Today's post is from a student midwife called Sarah.
I’m in my 30’s and I’m still learning. I suppose I expected this journey to be one of hard work, emotional investment and self-discovery. When you think you know yourself, another challenge hits and sends you into a frenzy of self-doubt, as you learn how to cope with feelings you thought you’d left behind as a child. Mentors have a huge impact on us, they leave a lasting impression, we never forget how they made us feel and I wish they had all been kind. I’ve often thought a mentor is being ‘like this’ because they are fighting their own battles that I know nothing about and that’s ok. Maybe I’m just too nice and too kind, can you ever be too kind?
She’s popular, everyone seems to accept her but yet behind closed doors when it’s just her, and me she’s dismissive, impatient and I feel like a hindrance, not wanted and alone. I turn my attention to the
women, because it’s all about them. Their needs above my own, our conversations and their gratitude keep me going and I invest all of myself to them, I feel good. But with her, I’m silenced, my confidence is slowly eroded and I drive home to my family after shift to feel wanted again in my safe place and I have nothing left to give, I’m exhausted. Does she not remember what it’s like to be a student? I ask myself. I’m not cut out for this and its only the start, I need to learn how to cope better. I’ve been silenced and hurt but I want to learn and I feel frustrated and held back I’m capable of so much more, I’m still positive.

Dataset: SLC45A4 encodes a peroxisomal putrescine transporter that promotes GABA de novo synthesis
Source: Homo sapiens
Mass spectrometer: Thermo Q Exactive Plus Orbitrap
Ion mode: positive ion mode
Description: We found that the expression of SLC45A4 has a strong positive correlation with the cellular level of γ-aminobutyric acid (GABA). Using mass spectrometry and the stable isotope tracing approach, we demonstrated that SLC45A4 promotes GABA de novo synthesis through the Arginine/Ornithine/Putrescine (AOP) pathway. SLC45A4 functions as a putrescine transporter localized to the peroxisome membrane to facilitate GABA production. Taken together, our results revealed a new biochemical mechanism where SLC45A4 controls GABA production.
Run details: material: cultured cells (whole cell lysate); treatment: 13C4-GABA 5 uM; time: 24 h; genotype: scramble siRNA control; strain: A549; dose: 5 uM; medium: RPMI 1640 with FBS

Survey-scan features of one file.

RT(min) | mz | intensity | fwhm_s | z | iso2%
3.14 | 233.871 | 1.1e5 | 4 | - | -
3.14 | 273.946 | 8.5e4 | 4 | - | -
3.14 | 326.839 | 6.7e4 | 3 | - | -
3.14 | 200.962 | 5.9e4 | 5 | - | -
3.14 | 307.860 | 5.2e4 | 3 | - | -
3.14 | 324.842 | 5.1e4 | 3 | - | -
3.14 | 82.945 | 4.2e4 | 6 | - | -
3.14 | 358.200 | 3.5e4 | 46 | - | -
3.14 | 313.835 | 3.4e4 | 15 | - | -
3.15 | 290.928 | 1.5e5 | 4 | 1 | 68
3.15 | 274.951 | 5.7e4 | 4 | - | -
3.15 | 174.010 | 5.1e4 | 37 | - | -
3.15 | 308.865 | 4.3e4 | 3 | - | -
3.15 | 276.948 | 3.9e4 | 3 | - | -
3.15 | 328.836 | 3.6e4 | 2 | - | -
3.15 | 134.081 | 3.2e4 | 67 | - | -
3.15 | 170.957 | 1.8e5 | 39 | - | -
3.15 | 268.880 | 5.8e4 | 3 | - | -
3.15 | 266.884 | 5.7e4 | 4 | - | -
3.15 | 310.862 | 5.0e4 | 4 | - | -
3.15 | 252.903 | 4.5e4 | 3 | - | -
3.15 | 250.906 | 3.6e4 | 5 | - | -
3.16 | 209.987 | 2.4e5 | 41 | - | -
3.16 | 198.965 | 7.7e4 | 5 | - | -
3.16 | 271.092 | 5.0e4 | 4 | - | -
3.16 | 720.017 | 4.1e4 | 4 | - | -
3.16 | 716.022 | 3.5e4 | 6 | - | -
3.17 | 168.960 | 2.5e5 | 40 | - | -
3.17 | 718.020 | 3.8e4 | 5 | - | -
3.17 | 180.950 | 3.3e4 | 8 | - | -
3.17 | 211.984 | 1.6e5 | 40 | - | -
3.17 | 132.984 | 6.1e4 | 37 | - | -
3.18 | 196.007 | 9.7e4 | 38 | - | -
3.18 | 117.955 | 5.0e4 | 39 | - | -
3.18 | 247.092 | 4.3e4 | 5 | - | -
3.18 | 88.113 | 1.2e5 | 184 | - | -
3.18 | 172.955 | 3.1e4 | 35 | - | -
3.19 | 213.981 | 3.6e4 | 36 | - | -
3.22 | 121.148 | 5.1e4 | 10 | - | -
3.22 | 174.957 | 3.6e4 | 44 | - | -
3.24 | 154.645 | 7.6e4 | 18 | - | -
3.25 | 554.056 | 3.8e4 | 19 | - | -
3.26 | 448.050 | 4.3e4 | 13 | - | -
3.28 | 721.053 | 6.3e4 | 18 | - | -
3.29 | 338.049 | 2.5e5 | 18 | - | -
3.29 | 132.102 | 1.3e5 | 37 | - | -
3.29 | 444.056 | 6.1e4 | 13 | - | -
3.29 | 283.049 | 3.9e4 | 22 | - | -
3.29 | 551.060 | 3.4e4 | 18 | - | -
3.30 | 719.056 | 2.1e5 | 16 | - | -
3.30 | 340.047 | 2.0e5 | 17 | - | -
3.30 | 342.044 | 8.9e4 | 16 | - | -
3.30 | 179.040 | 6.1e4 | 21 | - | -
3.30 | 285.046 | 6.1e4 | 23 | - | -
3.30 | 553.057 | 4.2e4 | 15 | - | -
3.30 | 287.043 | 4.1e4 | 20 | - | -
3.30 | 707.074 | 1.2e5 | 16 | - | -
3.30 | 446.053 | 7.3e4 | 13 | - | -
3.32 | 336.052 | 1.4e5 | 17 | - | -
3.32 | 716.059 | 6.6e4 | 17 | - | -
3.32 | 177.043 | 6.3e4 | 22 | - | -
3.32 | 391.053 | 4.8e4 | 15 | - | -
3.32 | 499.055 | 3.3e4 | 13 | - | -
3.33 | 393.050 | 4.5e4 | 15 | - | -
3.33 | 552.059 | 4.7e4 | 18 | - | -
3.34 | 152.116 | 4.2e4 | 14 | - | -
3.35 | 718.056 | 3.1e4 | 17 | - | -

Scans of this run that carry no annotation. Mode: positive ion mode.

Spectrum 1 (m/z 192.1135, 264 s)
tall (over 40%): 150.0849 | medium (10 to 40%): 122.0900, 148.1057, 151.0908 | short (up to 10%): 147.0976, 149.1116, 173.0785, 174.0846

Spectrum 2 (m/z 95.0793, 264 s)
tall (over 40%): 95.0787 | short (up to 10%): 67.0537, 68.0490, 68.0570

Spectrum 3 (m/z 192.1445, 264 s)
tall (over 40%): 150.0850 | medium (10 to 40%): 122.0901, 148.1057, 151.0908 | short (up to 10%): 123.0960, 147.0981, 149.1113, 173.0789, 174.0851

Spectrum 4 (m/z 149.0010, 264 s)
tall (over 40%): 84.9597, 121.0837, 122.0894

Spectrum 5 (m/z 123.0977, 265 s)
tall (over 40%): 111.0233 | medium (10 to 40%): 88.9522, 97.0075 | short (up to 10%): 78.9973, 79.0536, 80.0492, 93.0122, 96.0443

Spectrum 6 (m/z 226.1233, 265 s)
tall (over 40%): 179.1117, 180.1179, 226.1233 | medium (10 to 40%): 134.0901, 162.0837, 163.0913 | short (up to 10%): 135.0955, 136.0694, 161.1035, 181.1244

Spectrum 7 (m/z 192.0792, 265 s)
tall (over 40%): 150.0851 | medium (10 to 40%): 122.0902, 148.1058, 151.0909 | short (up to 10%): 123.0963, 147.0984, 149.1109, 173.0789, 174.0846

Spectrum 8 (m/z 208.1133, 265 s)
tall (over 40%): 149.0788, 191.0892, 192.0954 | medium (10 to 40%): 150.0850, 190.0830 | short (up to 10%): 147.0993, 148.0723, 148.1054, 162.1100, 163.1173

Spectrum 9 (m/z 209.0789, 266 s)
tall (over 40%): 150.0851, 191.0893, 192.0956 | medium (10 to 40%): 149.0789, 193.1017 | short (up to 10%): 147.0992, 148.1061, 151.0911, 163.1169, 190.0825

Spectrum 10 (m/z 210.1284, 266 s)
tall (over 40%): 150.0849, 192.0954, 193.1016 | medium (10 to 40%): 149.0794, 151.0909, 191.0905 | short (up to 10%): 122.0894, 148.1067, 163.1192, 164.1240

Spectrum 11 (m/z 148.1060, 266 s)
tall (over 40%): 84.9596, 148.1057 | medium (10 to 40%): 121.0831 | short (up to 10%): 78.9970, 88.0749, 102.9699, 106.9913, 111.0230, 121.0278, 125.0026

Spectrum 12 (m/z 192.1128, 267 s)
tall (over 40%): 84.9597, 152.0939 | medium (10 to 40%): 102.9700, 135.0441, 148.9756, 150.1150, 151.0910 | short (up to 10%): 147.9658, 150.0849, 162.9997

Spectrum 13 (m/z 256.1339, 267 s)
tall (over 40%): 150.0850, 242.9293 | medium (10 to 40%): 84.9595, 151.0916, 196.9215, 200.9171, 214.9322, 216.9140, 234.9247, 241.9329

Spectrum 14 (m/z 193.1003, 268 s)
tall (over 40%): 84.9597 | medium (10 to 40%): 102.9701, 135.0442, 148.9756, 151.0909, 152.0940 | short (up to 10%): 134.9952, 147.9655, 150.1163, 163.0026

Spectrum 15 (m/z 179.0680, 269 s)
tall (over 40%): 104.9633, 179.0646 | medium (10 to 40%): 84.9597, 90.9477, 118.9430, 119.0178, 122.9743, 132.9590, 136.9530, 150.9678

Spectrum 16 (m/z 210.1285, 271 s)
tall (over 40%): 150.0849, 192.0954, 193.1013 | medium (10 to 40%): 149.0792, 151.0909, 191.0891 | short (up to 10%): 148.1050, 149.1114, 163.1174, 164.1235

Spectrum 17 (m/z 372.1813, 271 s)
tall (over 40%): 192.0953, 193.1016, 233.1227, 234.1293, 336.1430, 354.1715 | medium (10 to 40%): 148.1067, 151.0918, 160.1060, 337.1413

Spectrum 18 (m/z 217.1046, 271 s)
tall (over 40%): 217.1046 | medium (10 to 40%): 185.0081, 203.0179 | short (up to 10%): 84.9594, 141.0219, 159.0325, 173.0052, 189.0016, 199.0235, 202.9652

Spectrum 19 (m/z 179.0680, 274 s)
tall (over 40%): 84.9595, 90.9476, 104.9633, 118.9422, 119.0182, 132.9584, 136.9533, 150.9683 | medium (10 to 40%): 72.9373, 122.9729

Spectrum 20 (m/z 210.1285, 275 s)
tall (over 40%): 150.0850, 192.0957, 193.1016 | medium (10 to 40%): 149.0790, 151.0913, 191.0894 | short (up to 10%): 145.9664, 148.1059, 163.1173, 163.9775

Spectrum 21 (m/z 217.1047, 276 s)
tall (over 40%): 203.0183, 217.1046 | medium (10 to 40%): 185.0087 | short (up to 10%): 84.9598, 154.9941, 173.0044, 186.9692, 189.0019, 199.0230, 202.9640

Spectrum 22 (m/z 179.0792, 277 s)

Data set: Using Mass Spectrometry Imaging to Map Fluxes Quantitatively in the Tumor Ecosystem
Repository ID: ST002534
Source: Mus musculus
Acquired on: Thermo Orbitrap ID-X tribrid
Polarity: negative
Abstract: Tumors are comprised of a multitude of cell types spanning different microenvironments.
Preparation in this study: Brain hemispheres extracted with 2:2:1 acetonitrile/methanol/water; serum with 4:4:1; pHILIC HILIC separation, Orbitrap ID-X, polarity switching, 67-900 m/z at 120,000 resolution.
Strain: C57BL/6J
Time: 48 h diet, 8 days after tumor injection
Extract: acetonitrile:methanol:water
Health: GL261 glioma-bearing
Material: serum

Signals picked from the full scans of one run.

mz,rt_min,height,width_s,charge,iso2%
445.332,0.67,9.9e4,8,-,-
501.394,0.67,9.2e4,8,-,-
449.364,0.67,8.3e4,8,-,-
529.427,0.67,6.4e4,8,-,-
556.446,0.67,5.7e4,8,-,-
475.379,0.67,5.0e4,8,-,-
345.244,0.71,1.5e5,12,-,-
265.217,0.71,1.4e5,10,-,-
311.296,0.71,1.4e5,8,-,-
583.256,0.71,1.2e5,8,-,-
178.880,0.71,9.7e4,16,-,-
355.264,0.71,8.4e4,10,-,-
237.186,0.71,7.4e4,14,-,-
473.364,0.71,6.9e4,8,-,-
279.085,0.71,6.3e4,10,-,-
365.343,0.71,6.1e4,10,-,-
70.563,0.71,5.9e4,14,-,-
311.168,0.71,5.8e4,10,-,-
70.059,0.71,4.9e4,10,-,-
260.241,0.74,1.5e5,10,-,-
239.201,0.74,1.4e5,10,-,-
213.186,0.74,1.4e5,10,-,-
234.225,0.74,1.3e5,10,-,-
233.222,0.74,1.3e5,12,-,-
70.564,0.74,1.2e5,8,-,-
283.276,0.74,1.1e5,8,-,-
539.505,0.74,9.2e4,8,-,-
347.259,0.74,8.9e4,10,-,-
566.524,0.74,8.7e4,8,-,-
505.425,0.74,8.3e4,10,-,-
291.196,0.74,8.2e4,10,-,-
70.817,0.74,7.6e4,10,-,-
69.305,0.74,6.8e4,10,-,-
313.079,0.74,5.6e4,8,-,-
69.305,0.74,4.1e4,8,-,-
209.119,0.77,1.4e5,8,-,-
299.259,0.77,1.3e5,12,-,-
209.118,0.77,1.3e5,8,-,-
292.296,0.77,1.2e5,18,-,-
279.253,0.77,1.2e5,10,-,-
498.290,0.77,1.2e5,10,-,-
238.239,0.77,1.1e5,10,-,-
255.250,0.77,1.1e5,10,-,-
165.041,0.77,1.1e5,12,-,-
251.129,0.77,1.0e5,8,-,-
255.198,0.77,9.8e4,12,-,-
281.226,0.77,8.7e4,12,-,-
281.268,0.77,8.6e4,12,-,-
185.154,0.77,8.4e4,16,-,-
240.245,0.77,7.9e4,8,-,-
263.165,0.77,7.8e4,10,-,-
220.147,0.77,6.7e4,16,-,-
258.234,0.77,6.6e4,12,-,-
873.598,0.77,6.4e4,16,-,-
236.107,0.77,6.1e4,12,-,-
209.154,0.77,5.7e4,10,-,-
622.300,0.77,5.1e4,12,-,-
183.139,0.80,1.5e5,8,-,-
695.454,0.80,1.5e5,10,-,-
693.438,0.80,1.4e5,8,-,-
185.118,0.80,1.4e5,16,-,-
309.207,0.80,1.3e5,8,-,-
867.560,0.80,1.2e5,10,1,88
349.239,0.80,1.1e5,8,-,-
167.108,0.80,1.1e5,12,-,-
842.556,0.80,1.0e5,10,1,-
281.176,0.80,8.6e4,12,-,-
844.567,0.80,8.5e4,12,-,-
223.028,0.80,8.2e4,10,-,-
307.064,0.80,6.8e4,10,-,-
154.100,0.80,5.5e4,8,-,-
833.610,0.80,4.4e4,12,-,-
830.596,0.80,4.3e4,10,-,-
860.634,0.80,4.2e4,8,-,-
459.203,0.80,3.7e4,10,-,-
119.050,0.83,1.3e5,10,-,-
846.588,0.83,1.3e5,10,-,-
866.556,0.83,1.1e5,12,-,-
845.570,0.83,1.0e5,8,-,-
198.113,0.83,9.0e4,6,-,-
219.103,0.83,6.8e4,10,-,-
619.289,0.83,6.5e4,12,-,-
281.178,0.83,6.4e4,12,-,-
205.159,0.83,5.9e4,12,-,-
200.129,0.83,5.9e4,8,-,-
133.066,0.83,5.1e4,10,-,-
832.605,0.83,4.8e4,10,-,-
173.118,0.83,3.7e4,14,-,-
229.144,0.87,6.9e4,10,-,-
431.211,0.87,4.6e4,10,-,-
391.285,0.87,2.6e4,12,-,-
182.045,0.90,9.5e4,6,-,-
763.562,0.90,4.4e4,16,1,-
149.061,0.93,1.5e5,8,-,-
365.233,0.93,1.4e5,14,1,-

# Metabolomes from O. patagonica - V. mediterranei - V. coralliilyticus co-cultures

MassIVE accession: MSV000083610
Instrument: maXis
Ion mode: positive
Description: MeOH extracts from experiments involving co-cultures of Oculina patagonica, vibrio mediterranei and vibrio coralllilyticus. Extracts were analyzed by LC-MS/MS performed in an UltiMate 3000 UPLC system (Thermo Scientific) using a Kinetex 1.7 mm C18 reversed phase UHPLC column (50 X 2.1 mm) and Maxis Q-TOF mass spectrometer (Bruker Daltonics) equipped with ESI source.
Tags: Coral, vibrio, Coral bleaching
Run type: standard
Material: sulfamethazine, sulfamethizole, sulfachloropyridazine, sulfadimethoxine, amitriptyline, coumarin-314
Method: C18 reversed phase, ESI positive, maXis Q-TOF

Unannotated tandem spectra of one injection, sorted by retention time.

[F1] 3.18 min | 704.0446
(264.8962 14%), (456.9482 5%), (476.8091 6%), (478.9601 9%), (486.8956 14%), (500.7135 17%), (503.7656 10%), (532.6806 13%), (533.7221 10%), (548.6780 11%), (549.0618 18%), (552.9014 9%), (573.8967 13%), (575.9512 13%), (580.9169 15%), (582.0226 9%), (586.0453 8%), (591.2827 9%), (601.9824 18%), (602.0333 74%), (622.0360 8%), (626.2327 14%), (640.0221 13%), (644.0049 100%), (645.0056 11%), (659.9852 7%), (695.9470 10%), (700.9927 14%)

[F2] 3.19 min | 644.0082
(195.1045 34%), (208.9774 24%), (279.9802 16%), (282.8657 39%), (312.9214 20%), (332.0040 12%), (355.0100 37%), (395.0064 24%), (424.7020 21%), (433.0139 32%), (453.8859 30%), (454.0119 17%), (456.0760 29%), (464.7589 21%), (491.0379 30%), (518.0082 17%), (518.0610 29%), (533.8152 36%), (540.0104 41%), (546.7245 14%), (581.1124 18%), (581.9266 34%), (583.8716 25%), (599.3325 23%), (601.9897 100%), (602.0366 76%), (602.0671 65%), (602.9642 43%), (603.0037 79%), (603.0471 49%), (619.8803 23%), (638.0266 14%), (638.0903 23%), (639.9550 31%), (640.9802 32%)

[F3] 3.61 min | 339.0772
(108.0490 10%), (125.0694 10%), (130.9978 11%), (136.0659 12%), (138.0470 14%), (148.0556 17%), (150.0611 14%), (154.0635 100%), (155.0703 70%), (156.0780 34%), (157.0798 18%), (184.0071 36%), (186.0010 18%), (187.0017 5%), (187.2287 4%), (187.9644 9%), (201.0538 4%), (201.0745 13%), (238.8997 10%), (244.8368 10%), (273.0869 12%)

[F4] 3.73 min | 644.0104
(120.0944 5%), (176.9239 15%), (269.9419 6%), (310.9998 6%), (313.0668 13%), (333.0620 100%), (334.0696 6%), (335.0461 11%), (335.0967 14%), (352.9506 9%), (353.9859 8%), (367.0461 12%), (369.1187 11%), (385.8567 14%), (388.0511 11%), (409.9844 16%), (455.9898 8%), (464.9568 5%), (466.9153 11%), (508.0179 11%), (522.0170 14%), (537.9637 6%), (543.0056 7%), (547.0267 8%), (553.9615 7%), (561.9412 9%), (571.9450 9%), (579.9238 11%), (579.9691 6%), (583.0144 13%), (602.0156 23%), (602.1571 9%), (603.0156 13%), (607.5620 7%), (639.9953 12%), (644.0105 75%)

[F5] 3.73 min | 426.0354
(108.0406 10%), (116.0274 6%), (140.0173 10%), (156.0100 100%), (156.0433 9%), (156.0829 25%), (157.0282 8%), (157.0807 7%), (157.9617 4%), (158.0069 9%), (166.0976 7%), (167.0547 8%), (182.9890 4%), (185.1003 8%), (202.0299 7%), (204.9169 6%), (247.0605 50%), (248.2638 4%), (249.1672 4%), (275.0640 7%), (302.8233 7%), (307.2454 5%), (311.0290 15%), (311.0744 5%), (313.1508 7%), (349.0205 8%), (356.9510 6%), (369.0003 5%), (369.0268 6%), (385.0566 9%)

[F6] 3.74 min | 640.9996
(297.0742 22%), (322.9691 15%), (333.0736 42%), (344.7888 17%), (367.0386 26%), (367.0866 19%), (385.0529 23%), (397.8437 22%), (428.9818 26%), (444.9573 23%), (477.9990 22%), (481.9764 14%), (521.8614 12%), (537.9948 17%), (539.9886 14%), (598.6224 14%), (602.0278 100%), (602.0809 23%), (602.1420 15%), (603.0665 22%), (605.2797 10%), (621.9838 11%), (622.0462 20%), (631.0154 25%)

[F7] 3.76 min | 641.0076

She beams me a smile, she calls me by my name and asks me how I am. She’s organised and her knowledge is encouraging. She demonstrates confidence in her practice and takes the time to explain things to me and the women we care for. I feel respected, listened to and positively challenged. This is stimulating and I’m excited. She puts me to the test and I pass, I’m thrilled and her feedback is positive, my confidence grows. She gives a little of her self and so do I. We are both mothers, wives, daughters and she’s been where I am, It's so hard, I remember it well, but I wouldn’t want to be doing anything else now, I’m doing it for the women and I believe in them. You’re going to be a fantastic midwife, she said. I’ve felt nurtured and part of a proper mentor-student partnership, sharing research, passion and ideas. My confidence is back up at the top because she invested her time and belief in me and I feel so capable by just being me. Mentor student-relationships can break you down or build you up in clinical practice and I’ve learnt that the extraordinary ones certainly cross our paths when we need them the most.
Mentors, we know you're doing the most important job in the world, bar none (ok, a little hyperbole there I suppose but in my world it's true).
How can we support more of the good teaching and less of the poor? We'll explore this and many other questions at the Kindness Conference.
To kindness in midwifery,